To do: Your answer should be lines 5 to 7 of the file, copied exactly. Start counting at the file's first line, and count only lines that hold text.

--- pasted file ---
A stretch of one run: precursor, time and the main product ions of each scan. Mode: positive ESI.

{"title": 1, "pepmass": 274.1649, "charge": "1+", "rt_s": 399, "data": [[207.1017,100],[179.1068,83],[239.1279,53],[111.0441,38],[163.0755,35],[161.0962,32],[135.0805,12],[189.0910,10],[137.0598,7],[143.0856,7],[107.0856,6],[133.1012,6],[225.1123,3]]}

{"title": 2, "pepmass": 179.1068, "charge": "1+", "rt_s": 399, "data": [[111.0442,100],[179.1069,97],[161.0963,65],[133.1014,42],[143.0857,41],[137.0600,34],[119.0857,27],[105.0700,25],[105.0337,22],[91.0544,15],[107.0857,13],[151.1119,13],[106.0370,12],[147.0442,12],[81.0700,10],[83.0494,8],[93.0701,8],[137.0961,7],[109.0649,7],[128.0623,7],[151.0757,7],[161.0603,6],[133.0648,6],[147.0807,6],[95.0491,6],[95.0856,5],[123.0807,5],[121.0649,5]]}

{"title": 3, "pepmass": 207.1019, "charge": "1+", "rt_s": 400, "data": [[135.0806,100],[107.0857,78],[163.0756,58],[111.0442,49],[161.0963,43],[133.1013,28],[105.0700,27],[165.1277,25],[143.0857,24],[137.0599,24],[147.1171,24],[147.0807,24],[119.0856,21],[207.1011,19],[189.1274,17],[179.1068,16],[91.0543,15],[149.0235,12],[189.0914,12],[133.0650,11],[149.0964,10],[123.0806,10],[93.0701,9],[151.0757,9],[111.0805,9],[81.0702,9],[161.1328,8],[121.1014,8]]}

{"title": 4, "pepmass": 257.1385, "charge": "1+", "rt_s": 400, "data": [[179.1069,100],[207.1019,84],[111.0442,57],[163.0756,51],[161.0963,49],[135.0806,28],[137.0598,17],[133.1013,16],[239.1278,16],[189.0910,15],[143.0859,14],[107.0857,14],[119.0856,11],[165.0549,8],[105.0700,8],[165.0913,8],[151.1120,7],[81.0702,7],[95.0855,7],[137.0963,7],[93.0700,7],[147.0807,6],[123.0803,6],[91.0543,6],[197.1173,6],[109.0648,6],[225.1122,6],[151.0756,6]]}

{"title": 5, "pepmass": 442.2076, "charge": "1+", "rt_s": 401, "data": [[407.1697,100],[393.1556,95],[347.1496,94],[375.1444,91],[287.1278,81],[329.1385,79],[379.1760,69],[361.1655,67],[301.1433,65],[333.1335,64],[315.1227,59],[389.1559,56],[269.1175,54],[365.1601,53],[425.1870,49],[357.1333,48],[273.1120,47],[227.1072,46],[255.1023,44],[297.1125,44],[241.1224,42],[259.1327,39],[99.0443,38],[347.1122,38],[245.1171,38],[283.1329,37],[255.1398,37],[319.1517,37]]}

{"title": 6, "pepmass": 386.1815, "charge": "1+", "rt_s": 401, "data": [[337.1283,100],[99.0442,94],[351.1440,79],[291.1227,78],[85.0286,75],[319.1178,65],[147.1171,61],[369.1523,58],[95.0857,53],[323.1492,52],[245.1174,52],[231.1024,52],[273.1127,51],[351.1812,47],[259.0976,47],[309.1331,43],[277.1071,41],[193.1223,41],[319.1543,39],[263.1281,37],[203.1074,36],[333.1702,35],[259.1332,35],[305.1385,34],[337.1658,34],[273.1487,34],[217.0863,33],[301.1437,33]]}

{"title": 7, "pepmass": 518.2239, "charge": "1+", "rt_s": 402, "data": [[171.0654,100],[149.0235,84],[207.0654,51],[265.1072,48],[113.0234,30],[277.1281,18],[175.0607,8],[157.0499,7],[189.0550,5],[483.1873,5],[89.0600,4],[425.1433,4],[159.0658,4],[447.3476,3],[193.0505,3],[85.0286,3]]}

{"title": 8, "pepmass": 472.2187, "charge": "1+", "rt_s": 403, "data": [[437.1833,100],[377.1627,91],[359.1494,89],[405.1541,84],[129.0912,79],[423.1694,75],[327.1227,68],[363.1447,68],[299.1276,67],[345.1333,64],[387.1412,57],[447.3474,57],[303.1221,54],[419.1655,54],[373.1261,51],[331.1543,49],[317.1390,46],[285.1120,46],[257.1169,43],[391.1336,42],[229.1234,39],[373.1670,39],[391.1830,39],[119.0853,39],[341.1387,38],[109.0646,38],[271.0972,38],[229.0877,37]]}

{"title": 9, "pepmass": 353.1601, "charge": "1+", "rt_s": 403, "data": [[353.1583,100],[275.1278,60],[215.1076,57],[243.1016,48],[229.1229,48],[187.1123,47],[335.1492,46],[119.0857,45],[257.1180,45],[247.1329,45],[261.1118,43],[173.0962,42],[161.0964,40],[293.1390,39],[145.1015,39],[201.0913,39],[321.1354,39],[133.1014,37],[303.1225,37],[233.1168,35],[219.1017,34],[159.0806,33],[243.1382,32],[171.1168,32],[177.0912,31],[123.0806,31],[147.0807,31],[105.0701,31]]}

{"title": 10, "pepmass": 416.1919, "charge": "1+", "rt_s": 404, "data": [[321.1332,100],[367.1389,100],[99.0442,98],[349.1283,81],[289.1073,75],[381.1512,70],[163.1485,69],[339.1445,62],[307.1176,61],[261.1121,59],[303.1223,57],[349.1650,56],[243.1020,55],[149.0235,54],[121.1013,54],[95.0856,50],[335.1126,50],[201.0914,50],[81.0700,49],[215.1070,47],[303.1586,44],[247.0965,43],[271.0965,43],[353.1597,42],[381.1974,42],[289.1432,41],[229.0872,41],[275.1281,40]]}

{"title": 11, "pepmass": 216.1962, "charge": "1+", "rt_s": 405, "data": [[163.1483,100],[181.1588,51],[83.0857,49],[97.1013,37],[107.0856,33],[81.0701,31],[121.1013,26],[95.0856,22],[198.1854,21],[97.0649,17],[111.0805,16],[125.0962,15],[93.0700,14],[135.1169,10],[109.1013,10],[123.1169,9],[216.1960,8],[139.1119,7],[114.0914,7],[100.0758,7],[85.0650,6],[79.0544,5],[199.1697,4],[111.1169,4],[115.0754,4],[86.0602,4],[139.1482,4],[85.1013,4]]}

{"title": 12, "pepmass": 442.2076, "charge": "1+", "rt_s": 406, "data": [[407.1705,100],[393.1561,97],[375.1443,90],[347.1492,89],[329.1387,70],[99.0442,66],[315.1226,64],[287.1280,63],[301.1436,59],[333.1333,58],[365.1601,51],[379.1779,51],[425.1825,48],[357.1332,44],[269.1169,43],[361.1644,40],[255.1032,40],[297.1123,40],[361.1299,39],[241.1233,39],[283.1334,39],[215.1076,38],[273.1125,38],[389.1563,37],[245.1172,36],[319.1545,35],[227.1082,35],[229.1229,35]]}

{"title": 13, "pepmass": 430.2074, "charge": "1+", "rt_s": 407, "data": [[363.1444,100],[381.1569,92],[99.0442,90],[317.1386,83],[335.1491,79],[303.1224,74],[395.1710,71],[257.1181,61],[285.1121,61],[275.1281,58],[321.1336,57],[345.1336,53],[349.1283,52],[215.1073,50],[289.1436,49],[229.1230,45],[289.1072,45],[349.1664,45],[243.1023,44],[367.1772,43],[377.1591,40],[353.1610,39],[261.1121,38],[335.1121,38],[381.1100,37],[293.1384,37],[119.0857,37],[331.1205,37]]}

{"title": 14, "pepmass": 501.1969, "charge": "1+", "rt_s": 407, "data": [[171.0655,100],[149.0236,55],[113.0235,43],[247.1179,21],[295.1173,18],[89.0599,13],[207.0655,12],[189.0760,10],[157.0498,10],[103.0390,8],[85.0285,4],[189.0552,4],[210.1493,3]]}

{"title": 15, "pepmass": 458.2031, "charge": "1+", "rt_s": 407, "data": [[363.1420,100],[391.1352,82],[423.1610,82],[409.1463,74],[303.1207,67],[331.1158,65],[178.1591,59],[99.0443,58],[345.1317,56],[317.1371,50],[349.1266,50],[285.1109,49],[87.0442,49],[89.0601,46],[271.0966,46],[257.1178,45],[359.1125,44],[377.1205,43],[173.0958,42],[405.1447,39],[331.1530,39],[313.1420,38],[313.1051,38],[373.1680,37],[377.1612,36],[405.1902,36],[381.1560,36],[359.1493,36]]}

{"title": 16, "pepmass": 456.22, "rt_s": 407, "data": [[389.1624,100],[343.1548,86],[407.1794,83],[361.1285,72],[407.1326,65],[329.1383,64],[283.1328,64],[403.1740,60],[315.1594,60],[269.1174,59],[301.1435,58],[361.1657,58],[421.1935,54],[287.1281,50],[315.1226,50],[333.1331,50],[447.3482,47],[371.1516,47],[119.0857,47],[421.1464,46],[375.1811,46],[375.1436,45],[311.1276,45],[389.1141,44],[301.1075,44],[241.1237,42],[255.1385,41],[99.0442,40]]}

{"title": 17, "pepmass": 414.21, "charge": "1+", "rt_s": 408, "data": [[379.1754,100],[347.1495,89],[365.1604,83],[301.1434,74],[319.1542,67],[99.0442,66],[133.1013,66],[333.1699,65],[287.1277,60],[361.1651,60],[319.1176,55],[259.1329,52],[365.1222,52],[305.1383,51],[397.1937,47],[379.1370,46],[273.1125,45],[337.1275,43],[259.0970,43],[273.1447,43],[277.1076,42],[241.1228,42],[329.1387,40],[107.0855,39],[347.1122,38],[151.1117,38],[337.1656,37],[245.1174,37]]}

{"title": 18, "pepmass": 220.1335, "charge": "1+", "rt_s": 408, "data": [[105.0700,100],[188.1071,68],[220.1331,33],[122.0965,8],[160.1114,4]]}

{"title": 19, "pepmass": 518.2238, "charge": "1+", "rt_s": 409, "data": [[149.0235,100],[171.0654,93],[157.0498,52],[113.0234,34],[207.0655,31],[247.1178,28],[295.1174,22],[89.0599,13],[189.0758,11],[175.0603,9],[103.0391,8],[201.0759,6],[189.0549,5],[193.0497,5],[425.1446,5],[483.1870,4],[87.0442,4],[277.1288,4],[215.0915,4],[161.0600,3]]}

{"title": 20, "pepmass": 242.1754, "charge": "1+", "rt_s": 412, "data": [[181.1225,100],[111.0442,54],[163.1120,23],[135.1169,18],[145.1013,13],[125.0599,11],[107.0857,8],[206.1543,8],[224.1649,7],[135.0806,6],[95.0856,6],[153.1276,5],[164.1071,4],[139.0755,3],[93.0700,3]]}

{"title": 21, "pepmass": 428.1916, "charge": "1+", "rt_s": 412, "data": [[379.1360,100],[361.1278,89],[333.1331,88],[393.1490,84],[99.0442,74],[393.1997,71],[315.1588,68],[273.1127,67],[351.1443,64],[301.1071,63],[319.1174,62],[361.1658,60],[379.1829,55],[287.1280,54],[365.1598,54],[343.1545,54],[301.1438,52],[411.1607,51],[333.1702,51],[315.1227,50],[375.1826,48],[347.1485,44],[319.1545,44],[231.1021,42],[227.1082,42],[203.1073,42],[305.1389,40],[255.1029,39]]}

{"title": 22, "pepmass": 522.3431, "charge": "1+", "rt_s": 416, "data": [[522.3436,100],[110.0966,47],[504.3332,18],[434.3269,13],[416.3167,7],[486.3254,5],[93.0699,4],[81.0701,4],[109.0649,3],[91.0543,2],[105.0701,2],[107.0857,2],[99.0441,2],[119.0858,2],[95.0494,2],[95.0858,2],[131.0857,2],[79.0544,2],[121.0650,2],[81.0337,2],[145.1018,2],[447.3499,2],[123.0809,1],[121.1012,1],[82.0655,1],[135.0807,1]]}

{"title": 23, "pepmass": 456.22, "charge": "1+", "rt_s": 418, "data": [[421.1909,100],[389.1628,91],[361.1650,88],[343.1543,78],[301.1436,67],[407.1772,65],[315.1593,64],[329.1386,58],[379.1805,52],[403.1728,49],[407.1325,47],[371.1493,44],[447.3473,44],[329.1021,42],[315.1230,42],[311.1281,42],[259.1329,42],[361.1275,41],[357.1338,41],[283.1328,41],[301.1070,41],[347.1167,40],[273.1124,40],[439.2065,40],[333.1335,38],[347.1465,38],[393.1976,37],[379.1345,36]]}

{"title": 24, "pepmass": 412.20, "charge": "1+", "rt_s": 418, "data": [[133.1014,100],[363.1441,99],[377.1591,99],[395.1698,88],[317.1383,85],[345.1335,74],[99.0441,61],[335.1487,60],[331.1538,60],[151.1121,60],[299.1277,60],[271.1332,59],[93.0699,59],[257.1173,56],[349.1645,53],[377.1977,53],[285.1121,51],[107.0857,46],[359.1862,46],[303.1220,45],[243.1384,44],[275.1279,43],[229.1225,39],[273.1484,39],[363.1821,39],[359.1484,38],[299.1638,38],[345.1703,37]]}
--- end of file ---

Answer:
{"title": 4, "pepmass": 257.1385, "charge": "1+", "rt_s": 400, "data": [[179.1069,100],[207.1019,84],[111.0442,57],[163.0756,51],[161.0963,49],[135.0806,28],[137.0598,17],[133.1013,16],[239.1278,16],[189.0910,15],[143.0859,14],[107.0857,14],[119.0856,11],[165.0549,8],[105.0700,8],[165.0913,8],[151.1120,7],[81.0702,7],[95.0855,7],[137.0963,7],[93.0700,7],[147.0807,6],[123.0803,6],[91.0543,6],[197.1173,6],[109.0648,6],[225.1122,6],[151.0756,6]]}

{"title": 5, "pepmass": 442.2076, "charge": "1+", "rt_s": 401, "data": [[407.1697,100],[393.1556,95],[347.1496,94],[375.1444,91],[287.1278,81],[329.1385,79],[379.1760,69],[361.1655,67],[301.1433,65],[333.1335,64],[315.1227,59],[389.1559,56],[269.1175,54],[365.1601,53],[425.1870,49],[357.1333,48],[273.1120,47],[227.1072,46],[255.1023,44],[297.1125,44],[241.1224,42],[259.1327,39],[99.0443,38],[347.1122,38],[245.1171,38],[283.1329,37],[255.1398,37],[319.1517,37]]}

{"title": 6, "pepmass": 386.1815, "charge": "1+", "rt_s": 401, "data": [[337.1283,100],[99.0442,94],[351.1440,79],[291.1227,78],[85.0286,75],[319.1178,65],[147.1171,61],[369.1523,58],[95.0857,53],[323.1492,52],[245.1174,52],[231.1024,52],[273.1127,51],[351.1812,47],[259.0976,47],[309.1331,43],[277.1071,41],[193.1223,41],[319.1543,39],[263.1281,37],[203.1074,36],[333.1702,35],[259.1332,35],[305.1385,34],[337.1658,34],[273.1487,34],[217.0863,33],[301.1437,33]]}